On the nature of things

Many sleepless night have been devoted to understanding questions about life, the universe, and well everything we can perceive or attempt to understand… That being said — you have to be present in the moment. That moment has to be all about the journey. It has to be about what you invest in it. Passively running out the clock defies the point of the journey. You have to invest in the actions you are taking. You have to be present. You have to invest. We strive to move forward in different ways. However, you should begin with the simple premise that life, the universe, and everything is 100% about the process of investing in the journey. You get out of journey what you put into the journey. In my humble and brief experience — life, the universe, and everything is 100% about how you invest in the journey.

I started out writing a treatise about education. Specifically, I started to write about online education. Those observations quickly expanded from a specific use case to general theory. In terms of being a use case, online education is for the most part a self-service education installation that provides a guided journey. I have spent a significant amount of time thinking about how higher education can be a like an art installation. A campus in general can change our perception about our learning space. Community is the fundamental different between my experiences living on a college and attending college vs. participating in online education. We know that communities of place, circumstance, and interest are incredibly powerful. Fundamentally we are better off together working toward the common goals implied in our social contract. However, even the best education environment is about what you put into it. If you are passive participant in your education at the best possible institution, then you will not get everything you could get out of that experience.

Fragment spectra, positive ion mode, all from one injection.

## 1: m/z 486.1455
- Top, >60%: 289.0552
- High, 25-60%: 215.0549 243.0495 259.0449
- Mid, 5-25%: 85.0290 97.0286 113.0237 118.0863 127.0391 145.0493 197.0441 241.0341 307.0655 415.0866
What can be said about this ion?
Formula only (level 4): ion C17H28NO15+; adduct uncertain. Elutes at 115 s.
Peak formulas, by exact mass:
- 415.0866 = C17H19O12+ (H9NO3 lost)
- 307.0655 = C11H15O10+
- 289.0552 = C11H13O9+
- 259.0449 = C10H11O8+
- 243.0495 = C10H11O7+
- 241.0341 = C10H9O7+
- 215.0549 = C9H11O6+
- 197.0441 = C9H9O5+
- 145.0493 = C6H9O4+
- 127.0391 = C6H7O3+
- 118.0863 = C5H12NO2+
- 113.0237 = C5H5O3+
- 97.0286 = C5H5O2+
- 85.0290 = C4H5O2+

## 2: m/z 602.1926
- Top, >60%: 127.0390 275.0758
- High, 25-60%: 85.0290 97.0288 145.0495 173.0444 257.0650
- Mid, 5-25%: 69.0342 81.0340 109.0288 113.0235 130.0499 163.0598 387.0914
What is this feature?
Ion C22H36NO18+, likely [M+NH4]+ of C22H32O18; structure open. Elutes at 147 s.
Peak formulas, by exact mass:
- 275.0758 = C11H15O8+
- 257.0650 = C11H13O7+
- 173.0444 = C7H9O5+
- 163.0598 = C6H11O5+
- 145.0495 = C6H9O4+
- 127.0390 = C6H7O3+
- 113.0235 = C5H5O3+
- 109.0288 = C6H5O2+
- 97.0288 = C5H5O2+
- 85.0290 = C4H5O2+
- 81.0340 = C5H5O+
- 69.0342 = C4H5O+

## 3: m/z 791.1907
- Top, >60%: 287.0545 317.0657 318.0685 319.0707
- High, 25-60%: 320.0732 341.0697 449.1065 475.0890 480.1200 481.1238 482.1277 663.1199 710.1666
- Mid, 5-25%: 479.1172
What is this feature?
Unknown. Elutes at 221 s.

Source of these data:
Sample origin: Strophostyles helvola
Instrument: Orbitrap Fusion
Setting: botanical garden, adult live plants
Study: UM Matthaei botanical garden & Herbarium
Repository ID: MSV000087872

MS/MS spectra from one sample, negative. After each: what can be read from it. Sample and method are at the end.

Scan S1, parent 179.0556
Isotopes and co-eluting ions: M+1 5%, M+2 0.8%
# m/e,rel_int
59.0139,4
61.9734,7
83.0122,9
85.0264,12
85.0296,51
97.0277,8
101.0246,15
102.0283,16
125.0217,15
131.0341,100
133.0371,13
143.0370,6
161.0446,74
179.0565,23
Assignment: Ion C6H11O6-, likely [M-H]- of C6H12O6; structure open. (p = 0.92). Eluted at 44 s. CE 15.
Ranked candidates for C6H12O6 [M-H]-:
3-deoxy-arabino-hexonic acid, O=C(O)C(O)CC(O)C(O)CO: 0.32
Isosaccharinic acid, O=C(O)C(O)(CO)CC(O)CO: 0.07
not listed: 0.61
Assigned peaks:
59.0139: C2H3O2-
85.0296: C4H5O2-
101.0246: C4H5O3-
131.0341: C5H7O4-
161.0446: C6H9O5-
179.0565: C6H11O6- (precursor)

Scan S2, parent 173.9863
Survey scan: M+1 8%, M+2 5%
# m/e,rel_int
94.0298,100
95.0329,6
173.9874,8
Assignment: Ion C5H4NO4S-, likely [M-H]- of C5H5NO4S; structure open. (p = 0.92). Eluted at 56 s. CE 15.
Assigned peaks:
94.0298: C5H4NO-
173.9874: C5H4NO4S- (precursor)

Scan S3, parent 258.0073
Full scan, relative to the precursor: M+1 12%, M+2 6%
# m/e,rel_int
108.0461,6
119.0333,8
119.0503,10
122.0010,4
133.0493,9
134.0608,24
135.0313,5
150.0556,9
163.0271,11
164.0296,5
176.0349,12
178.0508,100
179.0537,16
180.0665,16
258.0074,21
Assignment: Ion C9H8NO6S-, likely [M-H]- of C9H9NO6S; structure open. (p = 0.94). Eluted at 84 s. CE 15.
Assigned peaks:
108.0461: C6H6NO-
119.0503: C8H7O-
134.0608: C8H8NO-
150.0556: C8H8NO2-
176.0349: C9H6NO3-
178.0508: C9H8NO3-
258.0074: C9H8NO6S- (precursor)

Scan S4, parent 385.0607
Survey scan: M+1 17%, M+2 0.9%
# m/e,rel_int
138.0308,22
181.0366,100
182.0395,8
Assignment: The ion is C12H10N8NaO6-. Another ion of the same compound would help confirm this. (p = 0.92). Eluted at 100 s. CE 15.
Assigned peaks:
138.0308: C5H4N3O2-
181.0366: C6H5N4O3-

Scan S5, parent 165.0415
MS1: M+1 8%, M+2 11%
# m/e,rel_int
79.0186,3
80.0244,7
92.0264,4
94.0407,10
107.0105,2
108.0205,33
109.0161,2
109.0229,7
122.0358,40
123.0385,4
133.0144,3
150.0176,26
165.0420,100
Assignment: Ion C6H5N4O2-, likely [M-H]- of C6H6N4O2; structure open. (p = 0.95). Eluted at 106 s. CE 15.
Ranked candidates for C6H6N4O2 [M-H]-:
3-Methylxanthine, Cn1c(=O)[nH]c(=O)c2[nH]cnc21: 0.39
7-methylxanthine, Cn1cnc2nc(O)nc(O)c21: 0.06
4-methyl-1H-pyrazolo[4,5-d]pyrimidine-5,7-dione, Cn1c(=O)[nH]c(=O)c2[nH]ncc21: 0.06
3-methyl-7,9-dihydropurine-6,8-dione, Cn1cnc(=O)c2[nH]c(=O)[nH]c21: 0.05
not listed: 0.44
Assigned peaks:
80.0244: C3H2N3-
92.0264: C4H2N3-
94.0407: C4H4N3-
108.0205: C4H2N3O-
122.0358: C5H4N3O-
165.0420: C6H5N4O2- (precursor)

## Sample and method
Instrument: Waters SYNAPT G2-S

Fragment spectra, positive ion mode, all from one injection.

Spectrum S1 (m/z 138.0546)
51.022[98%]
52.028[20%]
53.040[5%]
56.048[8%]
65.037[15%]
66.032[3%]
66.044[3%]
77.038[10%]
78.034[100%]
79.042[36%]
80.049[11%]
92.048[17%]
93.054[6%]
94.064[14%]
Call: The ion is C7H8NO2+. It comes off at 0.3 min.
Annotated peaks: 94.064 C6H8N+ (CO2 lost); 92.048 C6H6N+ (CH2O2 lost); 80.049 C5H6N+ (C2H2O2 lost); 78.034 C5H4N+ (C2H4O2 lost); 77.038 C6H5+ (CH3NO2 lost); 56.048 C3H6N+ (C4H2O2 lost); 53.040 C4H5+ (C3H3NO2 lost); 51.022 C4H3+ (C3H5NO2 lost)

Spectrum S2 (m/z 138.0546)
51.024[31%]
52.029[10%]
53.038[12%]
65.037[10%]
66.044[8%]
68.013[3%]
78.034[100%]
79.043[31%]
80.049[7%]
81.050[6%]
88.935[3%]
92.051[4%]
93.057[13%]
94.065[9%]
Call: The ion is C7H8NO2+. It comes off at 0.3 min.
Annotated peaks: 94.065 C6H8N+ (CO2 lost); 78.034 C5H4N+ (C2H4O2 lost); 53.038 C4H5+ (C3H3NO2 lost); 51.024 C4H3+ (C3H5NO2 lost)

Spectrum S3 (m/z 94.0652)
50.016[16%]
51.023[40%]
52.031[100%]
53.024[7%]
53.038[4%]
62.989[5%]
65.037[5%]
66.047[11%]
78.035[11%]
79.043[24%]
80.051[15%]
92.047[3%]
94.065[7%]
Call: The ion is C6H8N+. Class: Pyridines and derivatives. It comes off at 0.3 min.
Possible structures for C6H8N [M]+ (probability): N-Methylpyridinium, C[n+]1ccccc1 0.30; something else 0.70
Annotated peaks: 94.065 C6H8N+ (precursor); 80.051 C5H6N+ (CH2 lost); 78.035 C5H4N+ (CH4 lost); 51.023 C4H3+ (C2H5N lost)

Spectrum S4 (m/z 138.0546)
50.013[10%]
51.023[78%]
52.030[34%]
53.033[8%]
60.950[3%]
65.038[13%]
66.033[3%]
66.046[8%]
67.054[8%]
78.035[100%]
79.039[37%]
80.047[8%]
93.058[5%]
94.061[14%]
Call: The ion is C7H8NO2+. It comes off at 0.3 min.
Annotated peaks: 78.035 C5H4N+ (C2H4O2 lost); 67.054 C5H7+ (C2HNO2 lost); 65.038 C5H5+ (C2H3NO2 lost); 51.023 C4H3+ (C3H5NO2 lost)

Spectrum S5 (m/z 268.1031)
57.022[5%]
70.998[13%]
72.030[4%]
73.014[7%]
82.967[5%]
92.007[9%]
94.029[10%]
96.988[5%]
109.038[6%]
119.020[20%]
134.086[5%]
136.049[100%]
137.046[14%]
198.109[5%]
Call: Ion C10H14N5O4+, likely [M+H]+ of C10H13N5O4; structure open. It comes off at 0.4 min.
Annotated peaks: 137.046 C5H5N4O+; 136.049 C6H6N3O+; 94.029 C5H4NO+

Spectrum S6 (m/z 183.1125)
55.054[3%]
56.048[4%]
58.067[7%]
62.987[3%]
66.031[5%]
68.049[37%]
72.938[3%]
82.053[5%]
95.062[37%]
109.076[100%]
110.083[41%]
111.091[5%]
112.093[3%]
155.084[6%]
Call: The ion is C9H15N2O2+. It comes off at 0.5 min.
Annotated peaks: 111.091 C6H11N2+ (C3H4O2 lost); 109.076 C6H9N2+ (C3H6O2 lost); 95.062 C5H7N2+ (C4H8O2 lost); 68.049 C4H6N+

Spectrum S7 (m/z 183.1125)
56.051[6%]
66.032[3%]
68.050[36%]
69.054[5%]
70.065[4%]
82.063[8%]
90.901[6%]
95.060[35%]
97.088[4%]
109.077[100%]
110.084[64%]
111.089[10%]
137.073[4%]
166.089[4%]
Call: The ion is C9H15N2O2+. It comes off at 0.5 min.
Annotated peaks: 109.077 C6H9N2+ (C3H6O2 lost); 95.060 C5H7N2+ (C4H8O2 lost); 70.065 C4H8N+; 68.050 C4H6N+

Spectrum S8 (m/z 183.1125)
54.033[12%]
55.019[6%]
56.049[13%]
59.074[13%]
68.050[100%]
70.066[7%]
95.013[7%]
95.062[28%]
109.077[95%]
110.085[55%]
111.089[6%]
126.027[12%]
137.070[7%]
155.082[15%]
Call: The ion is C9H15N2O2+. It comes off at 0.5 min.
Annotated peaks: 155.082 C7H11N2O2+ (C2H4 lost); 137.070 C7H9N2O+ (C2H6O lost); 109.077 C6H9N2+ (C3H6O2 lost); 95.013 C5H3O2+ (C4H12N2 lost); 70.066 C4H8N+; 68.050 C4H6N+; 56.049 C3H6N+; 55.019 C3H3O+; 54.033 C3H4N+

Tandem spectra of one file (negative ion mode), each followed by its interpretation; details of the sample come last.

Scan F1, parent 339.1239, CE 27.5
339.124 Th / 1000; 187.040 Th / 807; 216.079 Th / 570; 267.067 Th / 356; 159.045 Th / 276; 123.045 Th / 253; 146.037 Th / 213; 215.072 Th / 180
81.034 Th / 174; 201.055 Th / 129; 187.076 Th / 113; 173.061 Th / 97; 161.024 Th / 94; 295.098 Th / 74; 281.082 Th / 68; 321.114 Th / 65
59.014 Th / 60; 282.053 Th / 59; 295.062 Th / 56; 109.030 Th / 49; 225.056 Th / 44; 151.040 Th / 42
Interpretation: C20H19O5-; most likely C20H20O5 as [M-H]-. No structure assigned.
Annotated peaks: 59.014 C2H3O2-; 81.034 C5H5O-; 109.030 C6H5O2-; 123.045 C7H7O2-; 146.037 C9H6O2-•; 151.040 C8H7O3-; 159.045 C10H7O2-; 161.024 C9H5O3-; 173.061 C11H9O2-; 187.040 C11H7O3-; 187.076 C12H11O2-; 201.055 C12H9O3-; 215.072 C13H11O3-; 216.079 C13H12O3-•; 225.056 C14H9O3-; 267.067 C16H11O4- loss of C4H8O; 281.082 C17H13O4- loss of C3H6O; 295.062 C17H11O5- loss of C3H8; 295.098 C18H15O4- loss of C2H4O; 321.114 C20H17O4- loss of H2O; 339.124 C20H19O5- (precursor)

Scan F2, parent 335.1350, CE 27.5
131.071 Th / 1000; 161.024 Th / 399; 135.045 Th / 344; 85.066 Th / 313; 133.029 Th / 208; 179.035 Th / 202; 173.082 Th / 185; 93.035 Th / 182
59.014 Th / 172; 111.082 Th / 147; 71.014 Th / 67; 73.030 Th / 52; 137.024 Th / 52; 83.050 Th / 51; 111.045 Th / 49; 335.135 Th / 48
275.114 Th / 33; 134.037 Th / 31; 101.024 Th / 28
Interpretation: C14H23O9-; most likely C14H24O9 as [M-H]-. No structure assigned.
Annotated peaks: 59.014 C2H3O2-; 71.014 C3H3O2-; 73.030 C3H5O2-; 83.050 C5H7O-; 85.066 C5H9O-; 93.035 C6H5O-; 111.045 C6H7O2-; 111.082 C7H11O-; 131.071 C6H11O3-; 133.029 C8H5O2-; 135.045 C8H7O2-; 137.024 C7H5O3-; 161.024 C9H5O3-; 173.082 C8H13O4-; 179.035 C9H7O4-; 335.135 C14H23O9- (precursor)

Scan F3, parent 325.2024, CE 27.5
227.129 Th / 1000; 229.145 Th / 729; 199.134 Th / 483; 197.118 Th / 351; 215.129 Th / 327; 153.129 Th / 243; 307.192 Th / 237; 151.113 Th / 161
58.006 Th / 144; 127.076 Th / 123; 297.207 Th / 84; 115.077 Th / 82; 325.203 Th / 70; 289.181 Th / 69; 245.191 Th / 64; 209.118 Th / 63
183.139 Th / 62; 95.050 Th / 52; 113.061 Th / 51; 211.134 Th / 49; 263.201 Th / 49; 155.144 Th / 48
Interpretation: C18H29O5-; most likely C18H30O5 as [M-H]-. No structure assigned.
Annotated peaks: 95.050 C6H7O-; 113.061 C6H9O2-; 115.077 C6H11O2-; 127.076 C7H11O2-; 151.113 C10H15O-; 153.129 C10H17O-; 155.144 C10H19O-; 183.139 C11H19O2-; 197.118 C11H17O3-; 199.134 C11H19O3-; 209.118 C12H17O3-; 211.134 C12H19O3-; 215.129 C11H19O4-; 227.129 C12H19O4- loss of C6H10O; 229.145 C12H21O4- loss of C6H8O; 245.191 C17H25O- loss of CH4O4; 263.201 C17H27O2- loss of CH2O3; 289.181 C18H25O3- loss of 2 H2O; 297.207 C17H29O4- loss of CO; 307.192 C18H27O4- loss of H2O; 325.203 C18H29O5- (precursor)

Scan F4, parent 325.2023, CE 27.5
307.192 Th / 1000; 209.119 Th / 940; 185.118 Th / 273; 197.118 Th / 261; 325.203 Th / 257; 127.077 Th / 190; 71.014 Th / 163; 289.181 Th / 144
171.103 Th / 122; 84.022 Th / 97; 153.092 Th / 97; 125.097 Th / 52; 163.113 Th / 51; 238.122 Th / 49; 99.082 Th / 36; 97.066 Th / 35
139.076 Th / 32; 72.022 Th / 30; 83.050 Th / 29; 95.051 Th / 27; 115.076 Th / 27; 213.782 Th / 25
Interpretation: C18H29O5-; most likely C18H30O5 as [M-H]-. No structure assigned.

My junior and senior years of college at the University of Kansas I got very interested in the concept of civil society. I had taken a class on it and the guided readings and lecture was work class. The professor was outstanding. The class met one time per week and we had very lengthy discussions about civil society. They were not rushed or hurried. The class was 3 hours long. The next class that professor taught after the one I attended was at Oxford University in England. I would argue the quality of education was world class. However, the tipping point related to me truly understanding the material occurred after the class ended. I checked out the entire shelf of civil society books from the library. I then read that entire shelf of books. “The academy” is a concept that is both alive within higher education and something that exists in scholarly articles, publications like books, and classrooms. A number of ways exist to tap into “the academy”. Online education would open the door to academic databases and provide course syllabuses that would open the academy’s door.

You may not agree with my observations on the nature of things. That is ok. The search for feedback never stops. Accepting and internalizing feedback is the hardest part. Translating criticism into action is never easy. That translation requires both acceptance of what is being said and an understanding of what to do with it.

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